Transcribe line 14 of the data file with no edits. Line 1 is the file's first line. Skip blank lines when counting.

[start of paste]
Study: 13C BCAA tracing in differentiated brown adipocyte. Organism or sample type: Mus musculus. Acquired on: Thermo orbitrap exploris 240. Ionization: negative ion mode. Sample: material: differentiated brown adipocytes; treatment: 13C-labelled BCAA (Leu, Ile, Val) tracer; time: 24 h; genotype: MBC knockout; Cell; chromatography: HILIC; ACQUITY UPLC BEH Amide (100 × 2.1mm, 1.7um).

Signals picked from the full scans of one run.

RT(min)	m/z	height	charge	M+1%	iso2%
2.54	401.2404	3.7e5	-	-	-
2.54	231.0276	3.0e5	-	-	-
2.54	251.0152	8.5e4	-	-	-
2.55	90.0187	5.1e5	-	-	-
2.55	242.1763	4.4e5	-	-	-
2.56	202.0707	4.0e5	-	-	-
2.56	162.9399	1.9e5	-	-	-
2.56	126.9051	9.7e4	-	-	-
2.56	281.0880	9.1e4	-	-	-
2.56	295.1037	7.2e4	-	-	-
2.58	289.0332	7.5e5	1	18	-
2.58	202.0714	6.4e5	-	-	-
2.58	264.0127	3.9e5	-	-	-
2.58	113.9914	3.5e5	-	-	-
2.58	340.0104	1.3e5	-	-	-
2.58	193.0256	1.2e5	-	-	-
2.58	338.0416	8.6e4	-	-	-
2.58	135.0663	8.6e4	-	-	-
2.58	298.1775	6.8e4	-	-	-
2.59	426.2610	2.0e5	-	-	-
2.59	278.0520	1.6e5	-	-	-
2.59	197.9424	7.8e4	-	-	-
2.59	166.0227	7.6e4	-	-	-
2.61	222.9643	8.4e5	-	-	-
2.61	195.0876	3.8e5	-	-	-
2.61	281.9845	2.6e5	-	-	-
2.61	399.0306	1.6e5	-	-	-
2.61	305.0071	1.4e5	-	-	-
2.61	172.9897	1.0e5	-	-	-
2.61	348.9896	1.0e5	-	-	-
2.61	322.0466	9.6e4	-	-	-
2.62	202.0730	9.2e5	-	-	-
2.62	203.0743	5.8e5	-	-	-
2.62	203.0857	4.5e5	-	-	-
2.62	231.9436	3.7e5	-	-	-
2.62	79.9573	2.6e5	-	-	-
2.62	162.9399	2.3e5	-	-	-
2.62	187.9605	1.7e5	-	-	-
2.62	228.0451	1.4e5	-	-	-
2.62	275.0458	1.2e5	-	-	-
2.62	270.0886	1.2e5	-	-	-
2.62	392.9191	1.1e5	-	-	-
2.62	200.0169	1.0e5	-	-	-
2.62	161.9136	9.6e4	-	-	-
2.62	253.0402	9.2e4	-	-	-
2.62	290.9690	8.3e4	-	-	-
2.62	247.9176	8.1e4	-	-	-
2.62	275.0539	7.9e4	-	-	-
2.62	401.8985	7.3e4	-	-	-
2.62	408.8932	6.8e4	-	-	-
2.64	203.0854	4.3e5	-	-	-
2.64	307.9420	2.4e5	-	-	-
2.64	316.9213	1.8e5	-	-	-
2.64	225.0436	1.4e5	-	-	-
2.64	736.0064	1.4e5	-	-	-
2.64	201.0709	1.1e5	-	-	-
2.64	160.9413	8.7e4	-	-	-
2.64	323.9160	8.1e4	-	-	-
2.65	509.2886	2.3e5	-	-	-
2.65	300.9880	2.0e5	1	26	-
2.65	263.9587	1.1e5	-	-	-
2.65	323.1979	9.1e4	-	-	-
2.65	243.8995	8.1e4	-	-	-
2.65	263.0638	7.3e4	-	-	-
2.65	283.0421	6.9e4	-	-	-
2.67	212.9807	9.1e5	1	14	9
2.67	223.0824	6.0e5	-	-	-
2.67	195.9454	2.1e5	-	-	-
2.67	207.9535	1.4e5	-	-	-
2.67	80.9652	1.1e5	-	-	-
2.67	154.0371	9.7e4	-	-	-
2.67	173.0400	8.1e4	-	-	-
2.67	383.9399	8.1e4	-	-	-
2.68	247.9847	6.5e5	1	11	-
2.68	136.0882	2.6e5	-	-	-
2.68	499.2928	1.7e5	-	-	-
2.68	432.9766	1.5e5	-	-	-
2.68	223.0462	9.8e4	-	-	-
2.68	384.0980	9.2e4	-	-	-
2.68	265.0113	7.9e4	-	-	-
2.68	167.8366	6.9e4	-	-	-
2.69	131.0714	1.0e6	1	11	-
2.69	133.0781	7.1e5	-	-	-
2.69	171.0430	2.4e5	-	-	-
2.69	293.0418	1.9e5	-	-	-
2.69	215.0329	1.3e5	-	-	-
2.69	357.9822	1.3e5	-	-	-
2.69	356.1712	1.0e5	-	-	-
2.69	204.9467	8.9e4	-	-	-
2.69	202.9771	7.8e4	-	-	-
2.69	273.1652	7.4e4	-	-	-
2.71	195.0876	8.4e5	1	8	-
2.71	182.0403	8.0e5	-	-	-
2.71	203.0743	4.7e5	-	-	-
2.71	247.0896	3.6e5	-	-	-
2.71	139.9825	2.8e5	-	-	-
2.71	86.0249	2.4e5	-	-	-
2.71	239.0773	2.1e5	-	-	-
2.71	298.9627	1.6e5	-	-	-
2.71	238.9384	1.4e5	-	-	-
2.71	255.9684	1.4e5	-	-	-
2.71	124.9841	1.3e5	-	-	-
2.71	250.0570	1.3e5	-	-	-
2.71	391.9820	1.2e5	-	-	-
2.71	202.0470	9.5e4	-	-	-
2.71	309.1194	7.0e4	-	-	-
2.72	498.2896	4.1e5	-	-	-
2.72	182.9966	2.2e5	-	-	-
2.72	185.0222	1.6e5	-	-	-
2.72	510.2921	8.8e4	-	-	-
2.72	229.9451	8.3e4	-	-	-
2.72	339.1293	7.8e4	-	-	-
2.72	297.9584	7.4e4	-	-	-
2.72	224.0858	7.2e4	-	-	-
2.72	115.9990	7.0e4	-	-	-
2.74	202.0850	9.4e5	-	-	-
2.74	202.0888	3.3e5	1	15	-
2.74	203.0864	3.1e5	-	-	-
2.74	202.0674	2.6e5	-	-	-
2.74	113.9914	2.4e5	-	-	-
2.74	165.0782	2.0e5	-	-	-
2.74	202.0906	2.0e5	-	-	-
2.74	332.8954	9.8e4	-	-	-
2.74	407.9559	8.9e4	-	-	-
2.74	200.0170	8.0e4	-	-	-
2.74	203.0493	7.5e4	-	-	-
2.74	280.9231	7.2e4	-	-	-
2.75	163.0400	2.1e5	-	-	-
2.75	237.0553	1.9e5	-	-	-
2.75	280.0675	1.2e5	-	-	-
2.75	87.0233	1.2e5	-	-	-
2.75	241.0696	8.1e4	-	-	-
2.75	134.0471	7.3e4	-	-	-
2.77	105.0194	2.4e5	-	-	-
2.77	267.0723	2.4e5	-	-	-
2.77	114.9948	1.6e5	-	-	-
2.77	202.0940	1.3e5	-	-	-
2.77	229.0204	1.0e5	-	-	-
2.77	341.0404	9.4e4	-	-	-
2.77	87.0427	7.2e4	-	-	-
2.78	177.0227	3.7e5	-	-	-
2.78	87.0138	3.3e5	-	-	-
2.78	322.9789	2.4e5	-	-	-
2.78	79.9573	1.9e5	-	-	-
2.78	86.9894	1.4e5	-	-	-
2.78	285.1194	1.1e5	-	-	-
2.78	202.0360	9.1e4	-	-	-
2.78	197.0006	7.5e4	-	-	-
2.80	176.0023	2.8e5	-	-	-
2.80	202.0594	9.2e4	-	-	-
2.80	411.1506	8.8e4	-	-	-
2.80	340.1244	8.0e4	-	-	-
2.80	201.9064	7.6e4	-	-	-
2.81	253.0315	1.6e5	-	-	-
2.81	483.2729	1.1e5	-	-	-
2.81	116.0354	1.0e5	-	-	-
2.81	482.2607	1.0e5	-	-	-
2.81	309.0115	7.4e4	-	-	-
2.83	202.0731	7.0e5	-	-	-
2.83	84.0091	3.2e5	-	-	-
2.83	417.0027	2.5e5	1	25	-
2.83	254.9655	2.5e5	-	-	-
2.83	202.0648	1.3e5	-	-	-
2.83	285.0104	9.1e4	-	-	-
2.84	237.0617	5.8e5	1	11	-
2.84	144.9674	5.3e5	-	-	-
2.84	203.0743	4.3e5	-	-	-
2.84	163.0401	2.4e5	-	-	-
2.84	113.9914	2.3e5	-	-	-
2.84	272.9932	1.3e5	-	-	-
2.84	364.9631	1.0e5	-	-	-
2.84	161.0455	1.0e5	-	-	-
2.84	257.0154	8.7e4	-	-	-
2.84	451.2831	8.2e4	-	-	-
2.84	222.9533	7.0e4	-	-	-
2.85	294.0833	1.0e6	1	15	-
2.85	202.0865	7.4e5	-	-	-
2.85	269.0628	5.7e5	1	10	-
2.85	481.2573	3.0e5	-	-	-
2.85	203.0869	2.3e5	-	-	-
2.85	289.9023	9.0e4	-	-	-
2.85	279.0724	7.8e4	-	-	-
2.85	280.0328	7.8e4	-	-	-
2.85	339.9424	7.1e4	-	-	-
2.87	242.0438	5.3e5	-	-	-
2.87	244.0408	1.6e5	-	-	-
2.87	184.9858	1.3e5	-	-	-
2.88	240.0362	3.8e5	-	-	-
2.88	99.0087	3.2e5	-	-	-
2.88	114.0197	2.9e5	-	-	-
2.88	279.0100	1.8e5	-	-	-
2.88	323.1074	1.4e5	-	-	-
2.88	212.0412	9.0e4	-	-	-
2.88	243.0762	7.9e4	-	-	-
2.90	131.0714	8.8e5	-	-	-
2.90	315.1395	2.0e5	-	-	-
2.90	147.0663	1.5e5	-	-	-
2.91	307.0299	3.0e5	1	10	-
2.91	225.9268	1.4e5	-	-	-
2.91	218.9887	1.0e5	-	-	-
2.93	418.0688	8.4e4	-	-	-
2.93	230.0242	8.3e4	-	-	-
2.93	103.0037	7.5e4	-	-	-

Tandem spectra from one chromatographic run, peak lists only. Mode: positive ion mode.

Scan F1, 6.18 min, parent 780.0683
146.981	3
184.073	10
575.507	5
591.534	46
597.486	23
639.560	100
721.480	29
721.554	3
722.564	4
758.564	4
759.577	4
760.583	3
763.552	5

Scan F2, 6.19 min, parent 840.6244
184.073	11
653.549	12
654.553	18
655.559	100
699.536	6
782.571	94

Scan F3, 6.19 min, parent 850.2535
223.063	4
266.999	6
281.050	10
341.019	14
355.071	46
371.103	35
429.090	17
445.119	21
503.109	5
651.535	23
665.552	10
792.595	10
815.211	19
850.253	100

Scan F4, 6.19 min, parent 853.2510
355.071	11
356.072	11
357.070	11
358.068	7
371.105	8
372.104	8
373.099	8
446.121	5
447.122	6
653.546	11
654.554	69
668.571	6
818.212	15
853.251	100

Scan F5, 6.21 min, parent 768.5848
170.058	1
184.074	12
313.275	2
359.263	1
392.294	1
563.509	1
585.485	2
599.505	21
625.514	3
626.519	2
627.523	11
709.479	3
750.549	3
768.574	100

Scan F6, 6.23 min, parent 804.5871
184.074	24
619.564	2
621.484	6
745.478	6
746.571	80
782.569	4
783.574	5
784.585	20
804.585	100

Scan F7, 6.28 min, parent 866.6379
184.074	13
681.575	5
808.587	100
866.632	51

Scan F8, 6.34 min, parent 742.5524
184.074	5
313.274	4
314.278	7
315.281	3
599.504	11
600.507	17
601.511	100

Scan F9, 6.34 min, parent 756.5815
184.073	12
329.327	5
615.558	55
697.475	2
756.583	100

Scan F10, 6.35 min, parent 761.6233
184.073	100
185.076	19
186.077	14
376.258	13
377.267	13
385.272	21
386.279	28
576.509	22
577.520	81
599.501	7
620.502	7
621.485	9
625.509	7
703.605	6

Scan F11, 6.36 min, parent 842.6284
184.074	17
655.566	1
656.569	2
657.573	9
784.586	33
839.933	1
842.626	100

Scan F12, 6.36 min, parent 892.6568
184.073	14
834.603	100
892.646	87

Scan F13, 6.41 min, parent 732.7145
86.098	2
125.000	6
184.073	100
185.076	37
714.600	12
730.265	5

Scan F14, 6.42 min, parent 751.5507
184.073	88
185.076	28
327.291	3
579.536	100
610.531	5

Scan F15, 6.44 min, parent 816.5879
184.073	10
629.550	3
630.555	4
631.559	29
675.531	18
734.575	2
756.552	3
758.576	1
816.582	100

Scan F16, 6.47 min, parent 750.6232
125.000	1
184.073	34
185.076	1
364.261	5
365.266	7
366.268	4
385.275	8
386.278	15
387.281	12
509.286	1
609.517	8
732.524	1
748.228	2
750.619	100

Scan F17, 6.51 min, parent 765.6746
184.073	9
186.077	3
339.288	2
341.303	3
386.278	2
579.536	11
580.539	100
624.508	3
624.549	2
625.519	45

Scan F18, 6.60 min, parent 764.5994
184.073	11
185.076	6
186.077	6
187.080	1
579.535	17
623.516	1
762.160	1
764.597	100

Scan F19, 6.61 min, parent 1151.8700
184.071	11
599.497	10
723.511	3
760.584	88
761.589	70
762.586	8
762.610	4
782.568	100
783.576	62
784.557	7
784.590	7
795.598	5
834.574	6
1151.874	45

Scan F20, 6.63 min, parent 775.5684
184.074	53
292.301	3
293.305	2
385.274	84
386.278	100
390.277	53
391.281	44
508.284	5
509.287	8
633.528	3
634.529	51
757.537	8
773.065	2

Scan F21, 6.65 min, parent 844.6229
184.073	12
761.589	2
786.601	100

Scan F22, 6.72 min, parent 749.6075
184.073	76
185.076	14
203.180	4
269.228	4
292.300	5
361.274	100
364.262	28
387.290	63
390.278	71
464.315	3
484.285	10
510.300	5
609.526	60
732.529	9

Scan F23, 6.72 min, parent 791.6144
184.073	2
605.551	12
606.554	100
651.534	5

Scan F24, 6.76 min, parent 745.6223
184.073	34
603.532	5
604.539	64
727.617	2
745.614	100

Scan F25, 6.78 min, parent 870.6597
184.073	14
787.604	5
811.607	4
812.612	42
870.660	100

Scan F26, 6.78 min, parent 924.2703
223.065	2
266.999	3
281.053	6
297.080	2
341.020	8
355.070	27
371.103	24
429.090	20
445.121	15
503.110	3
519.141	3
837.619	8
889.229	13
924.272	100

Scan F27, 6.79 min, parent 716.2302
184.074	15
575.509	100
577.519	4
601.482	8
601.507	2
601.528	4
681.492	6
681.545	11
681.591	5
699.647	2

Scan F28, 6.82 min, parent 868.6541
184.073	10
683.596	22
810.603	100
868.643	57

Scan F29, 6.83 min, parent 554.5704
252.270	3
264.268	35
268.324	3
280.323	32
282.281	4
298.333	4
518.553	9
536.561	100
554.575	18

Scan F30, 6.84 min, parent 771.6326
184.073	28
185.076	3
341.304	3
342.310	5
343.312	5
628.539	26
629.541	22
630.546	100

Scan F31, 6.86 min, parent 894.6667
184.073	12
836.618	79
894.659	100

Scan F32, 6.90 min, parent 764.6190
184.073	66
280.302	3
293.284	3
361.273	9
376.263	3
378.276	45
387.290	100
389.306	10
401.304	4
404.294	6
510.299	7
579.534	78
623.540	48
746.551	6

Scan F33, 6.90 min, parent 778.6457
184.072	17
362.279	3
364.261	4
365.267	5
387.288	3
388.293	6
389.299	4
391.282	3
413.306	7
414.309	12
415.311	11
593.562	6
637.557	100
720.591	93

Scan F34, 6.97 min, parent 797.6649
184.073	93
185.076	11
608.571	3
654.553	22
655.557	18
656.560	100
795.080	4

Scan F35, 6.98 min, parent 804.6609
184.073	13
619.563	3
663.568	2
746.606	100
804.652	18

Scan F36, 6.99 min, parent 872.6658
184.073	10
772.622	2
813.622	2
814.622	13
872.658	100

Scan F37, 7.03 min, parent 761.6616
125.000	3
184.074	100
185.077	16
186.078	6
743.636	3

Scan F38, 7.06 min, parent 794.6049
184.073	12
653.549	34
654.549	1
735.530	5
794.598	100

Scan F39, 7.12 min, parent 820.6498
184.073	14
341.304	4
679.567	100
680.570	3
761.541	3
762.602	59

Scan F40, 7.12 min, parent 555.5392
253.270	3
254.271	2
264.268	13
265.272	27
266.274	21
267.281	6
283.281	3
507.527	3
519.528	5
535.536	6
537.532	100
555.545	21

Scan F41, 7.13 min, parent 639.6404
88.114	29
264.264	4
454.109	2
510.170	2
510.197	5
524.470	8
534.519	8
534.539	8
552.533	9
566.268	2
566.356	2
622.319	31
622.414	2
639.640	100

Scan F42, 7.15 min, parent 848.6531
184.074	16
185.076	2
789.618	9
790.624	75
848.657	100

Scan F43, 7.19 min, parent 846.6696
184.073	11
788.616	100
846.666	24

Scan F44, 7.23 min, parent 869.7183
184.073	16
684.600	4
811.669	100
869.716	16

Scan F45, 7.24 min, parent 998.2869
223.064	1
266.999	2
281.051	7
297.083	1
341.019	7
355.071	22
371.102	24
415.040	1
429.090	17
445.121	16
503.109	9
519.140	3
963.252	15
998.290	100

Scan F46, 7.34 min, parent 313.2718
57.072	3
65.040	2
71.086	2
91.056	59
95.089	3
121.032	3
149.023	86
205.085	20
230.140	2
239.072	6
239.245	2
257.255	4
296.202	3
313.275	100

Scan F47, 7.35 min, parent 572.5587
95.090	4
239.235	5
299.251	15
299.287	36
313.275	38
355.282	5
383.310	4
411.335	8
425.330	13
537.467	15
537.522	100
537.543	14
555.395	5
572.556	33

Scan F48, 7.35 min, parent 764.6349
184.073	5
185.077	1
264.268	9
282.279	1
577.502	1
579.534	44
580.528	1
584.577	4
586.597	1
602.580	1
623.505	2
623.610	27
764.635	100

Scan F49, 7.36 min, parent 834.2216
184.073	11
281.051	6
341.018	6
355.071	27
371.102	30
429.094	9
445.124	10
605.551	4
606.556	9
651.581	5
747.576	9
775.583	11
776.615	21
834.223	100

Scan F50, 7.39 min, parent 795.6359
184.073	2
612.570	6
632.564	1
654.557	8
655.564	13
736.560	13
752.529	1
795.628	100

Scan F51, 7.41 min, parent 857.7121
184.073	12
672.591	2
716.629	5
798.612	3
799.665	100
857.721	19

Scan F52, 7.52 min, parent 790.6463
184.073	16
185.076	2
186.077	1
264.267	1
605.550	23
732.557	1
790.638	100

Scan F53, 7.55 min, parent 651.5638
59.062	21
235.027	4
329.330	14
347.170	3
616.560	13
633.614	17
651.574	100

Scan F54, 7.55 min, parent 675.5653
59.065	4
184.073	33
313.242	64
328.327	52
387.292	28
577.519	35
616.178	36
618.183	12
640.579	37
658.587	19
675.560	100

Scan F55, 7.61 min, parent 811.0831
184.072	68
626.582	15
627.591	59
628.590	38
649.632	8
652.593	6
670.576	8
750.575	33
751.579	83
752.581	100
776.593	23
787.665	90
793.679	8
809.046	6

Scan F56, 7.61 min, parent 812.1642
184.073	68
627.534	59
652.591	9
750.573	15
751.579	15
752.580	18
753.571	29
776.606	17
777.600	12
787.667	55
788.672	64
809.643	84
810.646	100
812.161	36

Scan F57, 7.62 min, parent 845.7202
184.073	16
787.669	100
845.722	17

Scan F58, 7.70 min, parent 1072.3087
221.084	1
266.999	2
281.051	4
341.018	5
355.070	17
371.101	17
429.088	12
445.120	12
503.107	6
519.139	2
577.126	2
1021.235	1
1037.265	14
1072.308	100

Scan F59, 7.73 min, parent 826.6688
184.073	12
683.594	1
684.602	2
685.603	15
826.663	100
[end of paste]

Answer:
2.58	289.0332	7.5e5	1	18	-